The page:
San Antonio, August 6, 2013 – Smokers are increasingly turning to electronic cigarettes or e-cigarettes to soothe their nicotine cravings without the harmful side effects. But how safe are they?
Scholars William Cooke and Donovan Fogt have received $30,000 in seed funding from UTSA to find out. The UTSA kinesiologists will team up with Assistant Professor Caroline Rickards at the University of North Texas Health Science Center to gather baseline data about the effects of e-cigarettes on the body's basic physiological health.
For six years, e-cigarettes have been aggressively marketed as an alternative for smokers who want to decrease their risk of the serious health problems associated with conventional cigarette smoking. Instead of inhaling a cigarette's nicotine and carbon monoxide, e-cigarette users inhale vaporized pure nicotine. But very little research has been done about the effects of inhaling vaporized nicotine.
Over the next year, the researchers will study the effects that inhaling vaporized nicotine has on a person's heart rate, blood pressure, resting metabolic rate, physical work capacity and brain blood flow.
UTSA students pursing kinesiology and health-related careers will conduct research alongside the scholars, giving them the opportunity to learn quantitative research methods in preparation for their careers in academia and health-related professions.
The scholars will be working under the hypothesis that vaporized nicotine stimulates the human nervous system in ways that could seriously impact daily living. They believe that the inhalation of vaporized nicotine has the potential to increase a person's resting metabolism, making exercise problematic. They also believe it prevents the cardiovascular system from properly regulating arterial pressure and decreases the brain's ability to regulate blood flow.
"E-cigarettes are perceived as safer than actual smoking, and some people even perceive them to be an attractive weight loss tool," said Fogt. "This study aims to quantify the metabolic consequences of inhaling vaporized nicotine."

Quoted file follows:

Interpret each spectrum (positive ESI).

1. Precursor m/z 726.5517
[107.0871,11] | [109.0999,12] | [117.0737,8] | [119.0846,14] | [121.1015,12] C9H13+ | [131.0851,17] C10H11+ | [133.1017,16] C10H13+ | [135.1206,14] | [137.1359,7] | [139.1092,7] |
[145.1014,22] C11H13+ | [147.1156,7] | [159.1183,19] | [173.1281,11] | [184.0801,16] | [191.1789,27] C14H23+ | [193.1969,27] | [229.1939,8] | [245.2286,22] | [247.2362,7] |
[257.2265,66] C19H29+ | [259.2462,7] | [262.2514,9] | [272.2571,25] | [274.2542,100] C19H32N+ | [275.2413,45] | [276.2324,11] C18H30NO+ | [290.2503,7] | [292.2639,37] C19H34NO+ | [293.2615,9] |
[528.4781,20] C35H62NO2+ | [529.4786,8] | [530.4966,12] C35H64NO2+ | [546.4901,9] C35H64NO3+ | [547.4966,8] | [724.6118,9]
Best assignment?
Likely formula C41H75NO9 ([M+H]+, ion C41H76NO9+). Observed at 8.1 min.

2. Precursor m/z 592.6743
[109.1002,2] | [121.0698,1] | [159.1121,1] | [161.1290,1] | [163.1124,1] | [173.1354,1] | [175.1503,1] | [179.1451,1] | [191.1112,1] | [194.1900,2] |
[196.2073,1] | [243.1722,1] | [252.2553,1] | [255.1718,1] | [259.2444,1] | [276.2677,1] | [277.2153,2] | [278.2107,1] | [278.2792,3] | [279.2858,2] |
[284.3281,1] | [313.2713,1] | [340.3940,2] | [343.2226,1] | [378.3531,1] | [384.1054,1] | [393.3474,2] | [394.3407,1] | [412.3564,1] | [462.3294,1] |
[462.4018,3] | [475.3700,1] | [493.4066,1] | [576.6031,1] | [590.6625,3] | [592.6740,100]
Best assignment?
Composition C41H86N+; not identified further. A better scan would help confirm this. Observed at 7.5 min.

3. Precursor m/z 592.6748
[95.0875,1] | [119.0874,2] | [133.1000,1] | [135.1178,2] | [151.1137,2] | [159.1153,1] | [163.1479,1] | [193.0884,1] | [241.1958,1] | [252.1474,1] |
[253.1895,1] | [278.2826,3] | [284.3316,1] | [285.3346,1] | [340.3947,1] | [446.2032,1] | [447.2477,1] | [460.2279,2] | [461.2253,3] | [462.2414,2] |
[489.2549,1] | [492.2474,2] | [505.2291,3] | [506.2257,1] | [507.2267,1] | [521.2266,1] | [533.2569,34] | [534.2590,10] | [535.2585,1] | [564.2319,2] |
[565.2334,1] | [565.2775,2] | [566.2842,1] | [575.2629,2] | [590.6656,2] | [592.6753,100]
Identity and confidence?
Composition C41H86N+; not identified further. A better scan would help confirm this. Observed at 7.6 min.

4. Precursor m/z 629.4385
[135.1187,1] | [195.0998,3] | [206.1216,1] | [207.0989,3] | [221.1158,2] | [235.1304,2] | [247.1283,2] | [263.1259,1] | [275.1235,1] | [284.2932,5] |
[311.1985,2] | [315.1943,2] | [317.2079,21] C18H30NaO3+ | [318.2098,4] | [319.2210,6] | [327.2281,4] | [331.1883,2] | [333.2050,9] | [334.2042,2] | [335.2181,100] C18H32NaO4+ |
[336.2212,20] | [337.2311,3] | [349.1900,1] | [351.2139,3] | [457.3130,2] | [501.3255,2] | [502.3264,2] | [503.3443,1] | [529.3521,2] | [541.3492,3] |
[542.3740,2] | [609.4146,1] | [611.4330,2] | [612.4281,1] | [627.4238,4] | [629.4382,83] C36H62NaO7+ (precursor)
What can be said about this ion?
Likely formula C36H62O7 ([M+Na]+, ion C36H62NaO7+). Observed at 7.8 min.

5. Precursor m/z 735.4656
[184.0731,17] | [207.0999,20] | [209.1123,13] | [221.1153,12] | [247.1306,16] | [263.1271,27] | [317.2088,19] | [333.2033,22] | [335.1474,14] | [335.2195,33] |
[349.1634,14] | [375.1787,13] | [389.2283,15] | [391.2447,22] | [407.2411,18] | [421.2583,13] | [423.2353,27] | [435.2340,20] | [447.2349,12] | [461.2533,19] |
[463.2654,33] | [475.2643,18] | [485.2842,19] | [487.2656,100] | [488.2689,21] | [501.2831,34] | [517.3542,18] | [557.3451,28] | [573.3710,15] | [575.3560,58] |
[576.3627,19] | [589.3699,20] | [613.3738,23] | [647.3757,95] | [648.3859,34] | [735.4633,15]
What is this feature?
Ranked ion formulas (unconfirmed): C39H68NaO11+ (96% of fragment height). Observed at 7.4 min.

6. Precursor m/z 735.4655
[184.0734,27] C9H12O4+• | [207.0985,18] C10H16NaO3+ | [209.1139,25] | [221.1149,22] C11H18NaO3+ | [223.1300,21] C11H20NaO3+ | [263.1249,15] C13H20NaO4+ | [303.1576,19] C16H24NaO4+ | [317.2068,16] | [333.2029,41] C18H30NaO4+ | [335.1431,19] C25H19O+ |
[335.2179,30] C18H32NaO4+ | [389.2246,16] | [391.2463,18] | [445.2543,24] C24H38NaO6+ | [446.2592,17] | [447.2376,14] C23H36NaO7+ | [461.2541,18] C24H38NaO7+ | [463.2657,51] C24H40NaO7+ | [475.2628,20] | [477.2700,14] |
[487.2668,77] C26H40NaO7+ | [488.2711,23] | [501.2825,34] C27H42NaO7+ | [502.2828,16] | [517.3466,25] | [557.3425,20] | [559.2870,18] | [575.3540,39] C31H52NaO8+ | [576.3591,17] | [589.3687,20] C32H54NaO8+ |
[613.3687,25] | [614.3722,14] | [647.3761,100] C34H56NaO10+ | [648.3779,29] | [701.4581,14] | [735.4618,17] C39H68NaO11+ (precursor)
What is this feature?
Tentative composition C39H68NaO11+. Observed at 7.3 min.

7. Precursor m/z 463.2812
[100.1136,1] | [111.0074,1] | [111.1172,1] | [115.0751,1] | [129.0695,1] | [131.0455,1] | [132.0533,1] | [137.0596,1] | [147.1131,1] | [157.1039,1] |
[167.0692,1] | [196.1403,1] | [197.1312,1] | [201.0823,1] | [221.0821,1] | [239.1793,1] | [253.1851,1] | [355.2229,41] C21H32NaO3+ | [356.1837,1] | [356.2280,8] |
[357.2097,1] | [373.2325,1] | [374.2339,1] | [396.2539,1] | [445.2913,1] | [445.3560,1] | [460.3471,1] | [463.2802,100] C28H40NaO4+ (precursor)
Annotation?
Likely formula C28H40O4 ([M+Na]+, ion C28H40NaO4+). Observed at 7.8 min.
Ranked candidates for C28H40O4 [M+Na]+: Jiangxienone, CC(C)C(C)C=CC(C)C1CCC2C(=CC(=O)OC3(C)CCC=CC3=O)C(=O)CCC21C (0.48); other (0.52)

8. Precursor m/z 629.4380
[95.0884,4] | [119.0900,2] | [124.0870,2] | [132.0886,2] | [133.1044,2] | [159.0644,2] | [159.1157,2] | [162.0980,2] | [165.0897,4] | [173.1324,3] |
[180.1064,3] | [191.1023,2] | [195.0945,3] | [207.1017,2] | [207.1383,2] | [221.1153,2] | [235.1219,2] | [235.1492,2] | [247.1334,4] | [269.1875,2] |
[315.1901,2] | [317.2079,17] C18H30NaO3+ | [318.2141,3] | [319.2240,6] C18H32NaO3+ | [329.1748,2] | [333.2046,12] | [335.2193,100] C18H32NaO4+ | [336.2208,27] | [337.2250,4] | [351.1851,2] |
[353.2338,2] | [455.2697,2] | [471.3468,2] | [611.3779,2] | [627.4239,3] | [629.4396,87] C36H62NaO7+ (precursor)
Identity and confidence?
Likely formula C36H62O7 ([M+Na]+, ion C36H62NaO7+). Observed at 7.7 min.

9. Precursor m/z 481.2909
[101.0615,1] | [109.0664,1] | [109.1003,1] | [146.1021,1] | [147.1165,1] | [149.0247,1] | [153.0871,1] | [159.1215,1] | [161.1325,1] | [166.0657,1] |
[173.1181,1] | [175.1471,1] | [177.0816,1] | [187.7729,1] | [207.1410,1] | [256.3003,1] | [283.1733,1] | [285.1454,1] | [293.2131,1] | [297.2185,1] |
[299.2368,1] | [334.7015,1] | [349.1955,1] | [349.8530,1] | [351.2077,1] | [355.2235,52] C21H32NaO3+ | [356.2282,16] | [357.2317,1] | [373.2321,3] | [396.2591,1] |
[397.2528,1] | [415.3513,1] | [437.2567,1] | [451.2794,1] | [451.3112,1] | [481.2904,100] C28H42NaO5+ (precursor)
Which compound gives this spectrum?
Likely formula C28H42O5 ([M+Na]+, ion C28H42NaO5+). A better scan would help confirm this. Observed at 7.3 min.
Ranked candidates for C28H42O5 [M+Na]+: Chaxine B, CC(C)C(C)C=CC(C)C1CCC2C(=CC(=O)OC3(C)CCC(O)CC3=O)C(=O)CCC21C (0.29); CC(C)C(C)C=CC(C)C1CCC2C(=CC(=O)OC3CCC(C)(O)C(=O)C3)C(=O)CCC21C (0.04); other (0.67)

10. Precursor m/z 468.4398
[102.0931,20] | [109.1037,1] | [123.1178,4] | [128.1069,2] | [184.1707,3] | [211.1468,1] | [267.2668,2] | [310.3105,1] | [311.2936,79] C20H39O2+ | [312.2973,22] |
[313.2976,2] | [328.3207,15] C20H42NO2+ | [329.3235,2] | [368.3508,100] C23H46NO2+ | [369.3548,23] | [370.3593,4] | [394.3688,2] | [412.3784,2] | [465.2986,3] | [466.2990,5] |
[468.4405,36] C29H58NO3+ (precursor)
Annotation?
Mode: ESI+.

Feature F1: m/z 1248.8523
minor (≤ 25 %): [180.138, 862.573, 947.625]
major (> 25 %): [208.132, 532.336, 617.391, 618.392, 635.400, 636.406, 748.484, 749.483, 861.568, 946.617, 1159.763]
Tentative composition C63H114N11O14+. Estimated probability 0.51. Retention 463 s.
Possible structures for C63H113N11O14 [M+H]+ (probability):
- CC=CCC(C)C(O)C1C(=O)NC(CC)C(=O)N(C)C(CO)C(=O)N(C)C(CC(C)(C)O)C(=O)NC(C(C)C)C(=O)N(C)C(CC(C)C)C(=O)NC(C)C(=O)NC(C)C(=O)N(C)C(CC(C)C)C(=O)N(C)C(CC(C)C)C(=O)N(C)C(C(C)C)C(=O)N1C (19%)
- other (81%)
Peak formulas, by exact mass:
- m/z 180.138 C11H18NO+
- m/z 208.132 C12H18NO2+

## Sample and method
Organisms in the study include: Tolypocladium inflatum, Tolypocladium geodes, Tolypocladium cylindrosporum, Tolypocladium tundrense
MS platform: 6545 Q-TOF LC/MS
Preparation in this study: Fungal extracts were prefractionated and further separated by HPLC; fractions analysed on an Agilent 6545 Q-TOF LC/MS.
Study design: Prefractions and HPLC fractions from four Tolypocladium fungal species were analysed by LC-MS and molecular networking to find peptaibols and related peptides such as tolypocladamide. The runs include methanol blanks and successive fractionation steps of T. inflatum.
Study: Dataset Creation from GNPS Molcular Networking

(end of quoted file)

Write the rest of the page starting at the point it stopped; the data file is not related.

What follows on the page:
Cooke added, "This study is an important first step to understanding the physiological complications and public health concerns surrounding the use of e-cigarettes. It will also give us a better understanding of the health effects of pure nicotine, without the harmful poisons found in tobacco products, on the autonomic nervous system."
If this study confirms the scholars' hypotheses, additional research will be needed to further understand the immediate effects of vaporized nicotine, the impact of dosage and age on an e-cigarette user's health, and the long-term effects of e-cigarettes."
The UTSA Department of Health and Kinesiology serves more than 1,000 students in four undergraduate degree programs, a minor and a master's program. Its faculty specializes in community health, school health, nutrition, exercise physiology, exercise and sport psychology, pedagogy, adaptive/developmental physical education, biomechanics, motor learning and control, and evaluation and assessment. Research conducted in the department focuses on the prevention and treatment of risks for diseases and promotion of healthy growth and living across lifespan.
Learn more about the UTSA Department of Health and Kinesiology at http://education.utsa.edu/health_and_kinesiology/.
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The University of Texas at San Antonio (UTSA) is an emerging Tier One research institution specializing in health, energy, security, sustainability, and human and social development. With nearly 31,000 students, it is the largest university in the San Antonio metropolitan region. UTSA advances knowledge through research and discovery, teaching and learning, community engagement and public service. The university embraces multicultural traditions and serves as a center for intellectual and creative resources as well as a catalyst for socioeconomic development and the commercialization of intellectual property – for Texas, the nation and the world.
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